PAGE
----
Cryptocurrency miners have triggered a severe energy crisis in Kazakhstan. And it’s not the only country affected.
A dozen protesters killed, twelve police officers dead, several thousand injured, internet and phone outages, a state of emergency declared… At the time of writing, Kazakhstan and its economic capital, Almaty, are engulfed in a near civil war. Although the situation is the result of several factors, much of the responsibility lies with Bitcoin miners. Explanation.
Cryptos that are too greedy
The riots, which started four days ago, follow the government’s decision to launch a new pricing system for compressed natural gas. This fuel, widely used to run Kazakh vehicles has seen its price double from 12 to 24 cents per liter. This measure, considered by a large part of the population as an attempt to enrich the industrialists of the sector, comes in a context of energy shortage. Compressed natural gas is also used to produce 20% of the country’s electricity. Yet the latter has experienced a series of major outages due to the massive influx of cryptocurrency miners.
Remember in May 2021: China decided to ban Bitcoin mining farms from its territory because of the energy and ecological cost of the latter. This decision was followed by a ban on all cryptocurrency transactions last September. As a result, miners have swarmed like locusts and have largely moved to Kazakhstan. According to the Financial Times, nearly 87,849 farms jumped in electricity consumption by 8%.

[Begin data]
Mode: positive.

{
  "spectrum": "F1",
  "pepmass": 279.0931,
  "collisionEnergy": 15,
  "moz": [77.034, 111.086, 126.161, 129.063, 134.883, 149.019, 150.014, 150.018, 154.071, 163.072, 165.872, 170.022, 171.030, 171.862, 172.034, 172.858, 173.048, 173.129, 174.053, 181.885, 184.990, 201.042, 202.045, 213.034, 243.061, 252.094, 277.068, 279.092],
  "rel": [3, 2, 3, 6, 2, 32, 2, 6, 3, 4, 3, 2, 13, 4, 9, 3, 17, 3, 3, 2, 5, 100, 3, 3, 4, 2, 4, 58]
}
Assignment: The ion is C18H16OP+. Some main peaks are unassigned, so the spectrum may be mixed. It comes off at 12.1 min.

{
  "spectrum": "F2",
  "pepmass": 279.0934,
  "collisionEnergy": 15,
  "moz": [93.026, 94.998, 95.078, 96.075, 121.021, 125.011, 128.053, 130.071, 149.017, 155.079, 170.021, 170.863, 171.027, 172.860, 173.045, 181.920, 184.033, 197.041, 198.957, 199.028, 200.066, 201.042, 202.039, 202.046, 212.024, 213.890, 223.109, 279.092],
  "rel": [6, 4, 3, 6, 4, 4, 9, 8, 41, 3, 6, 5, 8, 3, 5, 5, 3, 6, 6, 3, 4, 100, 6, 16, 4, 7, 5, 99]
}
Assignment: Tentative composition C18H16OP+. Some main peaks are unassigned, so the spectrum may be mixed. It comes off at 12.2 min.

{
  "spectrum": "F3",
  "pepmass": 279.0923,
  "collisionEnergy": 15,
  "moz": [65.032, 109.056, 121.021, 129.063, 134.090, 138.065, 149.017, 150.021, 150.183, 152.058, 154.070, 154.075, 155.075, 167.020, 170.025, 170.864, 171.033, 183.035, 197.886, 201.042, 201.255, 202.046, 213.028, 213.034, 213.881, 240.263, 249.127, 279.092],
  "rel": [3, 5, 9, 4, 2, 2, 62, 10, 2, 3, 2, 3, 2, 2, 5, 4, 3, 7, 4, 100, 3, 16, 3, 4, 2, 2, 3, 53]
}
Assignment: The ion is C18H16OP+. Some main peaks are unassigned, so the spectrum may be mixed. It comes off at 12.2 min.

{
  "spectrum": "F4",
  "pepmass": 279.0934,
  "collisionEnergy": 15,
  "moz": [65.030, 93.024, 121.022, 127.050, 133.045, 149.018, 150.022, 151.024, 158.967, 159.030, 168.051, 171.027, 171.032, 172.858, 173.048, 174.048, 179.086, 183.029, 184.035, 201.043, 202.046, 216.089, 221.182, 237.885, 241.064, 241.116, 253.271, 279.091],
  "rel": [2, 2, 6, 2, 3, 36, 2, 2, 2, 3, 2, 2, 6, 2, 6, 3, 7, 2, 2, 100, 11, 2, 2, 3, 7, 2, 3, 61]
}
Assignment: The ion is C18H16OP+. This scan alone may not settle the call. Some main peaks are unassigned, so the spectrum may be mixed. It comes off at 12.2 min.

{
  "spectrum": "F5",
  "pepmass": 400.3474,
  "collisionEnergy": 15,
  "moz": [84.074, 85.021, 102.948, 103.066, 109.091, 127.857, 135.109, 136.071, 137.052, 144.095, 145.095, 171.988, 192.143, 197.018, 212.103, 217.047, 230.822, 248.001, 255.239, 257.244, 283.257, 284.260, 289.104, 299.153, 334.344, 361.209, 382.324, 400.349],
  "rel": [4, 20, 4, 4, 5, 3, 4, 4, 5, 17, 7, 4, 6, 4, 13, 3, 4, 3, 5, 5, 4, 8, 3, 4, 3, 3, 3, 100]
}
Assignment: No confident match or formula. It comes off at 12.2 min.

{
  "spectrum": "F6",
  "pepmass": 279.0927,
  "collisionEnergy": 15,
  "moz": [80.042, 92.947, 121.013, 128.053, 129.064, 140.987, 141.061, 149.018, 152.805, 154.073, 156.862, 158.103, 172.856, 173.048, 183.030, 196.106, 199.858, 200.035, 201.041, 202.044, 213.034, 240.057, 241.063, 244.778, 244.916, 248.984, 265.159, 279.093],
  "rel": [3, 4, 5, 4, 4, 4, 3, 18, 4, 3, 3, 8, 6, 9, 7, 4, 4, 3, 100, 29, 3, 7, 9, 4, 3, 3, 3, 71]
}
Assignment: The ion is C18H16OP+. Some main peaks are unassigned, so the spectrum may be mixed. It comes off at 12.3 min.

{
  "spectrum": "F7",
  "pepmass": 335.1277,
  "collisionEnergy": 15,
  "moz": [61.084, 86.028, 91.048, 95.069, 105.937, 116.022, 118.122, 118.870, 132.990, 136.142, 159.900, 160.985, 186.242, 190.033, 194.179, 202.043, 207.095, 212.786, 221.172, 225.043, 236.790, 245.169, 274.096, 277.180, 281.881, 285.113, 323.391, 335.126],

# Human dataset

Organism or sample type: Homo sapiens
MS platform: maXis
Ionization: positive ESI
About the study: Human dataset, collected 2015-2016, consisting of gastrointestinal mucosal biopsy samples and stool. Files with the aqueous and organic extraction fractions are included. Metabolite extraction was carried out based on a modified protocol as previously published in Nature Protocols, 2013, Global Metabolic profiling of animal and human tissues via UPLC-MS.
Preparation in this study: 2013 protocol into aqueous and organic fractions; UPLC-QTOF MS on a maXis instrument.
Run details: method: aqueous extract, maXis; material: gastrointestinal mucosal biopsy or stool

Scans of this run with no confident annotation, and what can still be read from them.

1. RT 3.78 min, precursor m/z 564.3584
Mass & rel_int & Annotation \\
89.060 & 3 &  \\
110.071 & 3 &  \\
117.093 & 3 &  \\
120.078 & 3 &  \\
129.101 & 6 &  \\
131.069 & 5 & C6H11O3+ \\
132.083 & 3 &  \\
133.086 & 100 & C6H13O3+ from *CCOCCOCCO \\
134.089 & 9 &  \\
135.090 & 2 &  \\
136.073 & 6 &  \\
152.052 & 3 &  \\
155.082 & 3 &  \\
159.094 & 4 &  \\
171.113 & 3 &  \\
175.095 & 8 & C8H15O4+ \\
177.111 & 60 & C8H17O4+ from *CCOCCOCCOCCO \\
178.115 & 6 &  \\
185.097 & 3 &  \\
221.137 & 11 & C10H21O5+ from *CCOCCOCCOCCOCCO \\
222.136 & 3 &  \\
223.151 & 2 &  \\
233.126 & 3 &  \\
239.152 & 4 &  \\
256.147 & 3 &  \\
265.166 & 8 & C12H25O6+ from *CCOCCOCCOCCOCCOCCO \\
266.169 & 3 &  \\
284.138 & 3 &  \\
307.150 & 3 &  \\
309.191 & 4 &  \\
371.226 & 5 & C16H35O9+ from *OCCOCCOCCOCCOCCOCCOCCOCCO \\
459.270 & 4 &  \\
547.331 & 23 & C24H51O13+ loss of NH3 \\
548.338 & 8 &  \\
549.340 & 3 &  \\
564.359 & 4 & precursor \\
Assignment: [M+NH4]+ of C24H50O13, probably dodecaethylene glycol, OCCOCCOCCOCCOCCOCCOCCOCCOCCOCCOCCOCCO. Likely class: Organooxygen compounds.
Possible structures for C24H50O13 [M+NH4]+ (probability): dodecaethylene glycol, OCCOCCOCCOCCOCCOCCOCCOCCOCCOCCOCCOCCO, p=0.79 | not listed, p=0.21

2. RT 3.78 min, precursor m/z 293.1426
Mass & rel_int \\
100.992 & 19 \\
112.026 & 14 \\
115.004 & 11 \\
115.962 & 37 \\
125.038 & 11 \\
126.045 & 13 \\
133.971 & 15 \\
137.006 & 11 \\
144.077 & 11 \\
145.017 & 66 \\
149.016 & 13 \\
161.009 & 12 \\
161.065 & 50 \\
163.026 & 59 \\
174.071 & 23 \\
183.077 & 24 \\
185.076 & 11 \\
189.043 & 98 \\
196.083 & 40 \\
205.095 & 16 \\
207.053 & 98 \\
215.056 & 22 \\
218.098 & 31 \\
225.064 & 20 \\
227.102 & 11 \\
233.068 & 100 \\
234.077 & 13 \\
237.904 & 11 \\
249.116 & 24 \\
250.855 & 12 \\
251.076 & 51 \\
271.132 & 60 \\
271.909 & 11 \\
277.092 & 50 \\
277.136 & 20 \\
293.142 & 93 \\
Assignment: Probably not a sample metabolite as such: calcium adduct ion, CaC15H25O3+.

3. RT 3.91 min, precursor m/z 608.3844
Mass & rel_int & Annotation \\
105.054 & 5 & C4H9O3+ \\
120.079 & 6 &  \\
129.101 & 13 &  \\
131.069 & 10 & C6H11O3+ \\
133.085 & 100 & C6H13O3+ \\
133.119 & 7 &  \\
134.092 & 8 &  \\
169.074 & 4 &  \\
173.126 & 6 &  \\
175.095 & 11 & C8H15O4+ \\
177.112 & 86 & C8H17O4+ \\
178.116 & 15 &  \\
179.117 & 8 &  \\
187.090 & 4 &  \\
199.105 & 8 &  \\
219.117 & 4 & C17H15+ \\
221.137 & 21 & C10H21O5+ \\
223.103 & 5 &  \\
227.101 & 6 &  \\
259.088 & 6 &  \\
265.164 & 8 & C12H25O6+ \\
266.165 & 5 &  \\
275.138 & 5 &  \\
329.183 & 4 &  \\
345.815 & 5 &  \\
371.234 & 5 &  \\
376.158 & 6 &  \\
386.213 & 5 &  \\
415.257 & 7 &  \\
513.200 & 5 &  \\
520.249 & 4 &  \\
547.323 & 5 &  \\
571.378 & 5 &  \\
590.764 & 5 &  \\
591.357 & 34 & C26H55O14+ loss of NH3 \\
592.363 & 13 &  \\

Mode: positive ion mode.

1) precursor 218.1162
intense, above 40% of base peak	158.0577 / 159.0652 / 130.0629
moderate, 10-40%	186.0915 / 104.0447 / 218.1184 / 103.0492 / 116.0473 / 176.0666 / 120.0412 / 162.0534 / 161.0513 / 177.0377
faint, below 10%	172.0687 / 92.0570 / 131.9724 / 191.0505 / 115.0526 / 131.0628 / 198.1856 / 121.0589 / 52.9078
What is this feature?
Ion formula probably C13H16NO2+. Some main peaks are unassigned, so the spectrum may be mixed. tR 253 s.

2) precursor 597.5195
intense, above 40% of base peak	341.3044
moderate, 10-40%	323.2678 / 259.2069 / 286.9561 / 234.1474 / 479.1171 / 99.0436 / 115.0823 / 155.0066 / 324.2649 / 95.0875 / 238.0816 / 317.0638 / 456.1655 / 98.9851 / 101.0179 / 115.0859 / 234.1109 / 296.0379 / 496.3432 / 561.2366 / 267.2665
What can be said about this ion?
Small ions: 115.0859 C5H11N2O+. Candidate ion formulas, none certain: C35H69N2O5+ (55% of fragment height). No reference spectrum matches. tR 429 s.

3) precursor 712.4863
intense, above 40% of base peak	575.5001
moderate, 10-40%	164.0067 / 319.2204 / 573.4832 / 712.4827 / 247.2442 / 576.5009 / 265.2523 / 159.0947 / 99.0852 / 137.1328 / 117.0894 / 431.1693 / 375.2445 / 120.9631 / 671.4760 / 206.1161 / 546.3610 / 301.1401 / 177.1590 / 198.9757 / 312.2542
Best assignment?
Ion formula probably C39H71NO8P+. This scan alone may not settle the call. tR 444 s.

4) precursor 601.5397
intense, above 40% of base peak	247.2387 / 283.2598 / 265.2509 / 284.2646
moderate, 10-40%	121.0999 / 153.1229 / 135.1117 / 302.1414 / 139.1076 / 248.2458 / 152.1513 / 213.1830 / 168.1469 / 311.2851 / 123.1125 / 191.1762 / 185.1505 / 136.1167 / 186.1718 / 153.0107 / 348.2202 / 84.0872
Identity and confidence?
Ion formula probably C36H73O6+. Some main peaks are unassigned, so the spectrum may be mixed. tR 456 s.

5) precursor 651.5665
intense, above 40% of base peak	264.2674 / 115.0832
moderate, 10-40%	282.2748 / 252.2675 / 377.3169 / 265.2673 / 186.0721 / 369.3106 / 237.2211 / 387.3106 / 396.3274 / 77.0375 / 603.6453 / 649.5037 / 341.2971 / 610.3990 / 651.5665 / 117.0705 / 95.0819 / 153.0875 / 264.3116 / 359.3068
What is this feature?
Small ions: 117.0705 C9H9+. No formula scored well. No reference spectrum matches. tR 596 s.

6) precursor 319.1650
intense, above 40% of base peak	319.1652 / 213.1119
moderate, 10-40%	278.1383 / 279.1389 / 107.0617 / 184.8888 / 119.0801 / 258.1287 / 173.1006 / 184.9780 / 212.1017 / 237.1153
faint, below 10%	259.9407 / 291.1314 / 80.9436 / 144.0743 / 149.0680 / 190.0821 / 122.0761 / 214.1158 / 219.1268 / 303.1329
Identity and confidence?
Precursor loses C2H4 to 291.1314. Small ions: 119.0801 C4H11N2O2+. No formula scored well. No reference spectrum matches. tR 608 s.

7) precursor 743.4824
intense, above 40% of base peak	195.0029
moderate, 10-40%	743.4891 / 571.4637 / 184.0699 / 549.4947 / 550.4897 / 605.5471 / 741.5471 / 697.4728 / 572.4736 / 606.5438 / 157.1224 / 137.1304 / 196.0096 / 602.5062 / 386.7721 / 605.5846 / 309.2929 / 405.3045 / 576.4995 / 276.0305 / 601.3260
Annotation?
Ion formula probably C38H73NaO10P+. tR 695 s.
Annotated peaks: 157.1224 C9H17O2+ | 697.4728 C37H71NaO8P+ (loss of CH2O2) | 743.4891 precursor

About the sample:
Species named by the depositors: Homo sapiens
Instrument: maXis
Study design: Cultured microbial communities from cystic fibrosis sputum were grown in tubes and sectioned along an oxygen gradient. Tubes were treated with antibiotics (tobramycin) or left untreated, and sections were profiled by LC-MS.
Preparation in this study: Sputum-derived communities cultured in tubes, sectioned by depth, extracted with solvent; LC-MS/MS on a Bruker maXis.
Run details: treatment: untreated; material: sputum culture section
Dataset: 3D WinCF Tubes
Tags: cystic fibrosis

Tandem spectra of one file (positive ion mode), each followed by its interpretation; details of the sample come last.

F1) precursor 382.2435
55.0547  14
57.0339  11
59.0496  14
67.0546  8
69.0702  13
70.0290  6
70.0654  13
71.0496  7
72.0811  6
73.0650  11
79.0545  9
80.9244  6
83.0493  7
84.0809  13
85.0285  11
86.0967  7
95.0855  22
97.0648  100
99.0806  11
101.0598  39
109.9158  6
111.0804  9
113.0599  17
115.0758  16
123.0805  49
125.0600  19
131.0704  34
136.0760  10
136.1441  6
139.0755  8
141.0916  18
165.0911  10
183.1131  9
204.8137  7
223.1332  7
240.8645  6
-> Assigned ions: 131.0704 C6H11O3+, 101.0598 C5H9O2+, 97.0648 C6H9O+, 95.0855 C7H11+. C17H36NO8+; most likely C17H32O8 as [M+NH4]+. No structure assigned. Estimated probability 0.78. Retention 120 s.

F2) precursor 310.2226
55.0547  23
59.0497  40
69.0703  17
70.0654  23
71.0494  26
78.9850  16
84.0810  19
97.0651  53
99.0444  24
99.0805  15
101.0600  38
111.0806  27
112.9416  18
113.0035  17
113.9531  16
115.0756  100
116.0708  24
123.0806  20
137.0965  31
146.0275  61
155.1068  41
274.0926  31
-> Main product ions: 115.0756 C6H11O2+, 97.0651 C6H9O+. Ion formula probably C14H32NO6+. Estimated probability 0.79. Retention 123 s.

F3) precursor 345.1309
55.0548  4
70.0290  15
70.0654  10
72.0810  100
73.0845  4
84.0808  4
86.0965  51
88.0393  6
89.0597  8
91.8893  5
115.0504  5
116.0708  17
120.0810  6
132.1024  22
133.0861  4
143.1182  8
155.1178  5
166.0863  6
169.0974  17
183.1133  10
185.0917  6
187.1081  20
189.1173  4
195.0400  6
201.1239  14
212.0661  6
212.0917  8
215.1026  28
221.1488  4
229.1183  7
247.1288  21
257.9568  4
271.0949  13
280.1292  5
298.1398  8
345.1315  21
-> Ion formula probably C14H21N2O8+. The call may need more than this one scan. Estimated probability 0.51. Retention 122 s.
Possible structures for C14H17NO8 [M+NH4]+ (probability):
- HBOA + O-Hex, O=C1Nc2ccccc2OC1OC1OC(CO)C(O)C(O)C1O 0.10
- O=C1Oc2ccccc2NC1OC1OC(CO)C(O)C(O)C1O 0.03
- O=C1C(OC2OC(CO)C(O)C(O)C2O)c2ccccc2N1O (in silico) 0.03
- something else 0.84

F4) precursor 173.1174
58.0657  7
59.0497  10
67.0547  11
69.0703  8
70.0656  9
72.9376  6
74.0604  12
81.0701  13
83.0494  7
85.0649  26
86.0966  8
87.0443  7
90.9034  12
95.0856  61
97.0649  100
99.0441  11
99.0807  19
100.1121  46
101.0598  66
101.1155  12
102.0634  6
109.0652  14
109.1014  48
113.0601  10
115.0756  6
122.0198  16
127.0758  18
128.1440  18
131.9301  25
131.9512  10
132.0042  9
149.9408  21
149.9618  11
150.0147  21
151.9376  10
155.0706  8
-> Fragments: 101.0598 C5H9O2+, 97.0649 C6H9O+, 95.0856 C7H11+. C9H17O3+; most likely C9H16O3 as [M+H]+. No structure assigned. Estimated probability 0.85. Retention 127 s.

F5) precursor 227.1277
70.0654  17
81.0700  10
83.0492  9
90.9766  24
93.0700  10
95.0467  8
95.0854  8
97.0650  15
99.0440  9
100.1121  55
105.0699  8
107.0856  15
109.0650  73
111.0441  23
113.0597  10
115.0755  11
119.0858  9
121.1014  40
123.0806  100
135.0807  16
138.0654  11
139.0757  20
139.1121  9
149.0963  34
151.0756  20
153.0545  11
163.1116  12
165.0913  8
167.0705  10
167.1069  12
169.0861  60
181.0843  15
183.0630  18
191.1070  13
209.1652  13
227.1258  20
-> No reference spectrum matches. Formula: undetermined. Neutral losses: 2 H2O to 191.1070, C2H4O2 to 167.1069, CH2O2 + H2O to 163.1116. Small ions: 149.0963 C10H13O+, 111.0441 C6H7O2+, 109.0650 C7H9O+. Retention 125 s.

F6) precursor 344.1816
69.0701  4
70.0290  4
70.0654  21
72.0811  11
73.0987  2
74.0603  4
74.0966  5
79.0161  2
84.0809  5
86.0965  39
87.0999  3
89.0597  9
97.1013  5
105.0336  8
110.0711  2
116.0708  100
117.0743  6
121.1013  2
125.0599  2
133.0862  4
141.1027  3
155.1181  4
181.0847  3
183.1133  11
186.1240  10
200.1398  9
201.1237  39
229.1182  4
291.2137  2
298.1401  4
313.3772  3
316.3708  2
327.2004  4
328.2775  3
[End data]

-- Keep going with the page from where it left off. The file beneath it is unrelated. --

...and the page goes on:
What’s the next target?
Kazakhstan is not the only country affected by these electricity shortages. Kosovo also announced a ban on cryptocurrency mining on January 4. According to the Minister of Economy and Energy, Artane Rizvanolli, this measure should allow the country to cope with energy shortages after the closure of the country’s largest power plant in December 2021. But as in Kazakhstan, this ban may not be enough. Indeed, if the miners officially registered with the country’s authorities are forced to stop their activity, there are still “grey miners”, i.e. groups of unregistered and therefore illegal individuals, who continue to operate machines. According to Reuters, which interviewed one of these miners, they can earn up to 2,500 euros per month against an expense of 170 euros in electricity. Enough to whet the appetite. In Iran and Texas, other lands of adoption of cryptomineers, energy shortages have become … commonplace.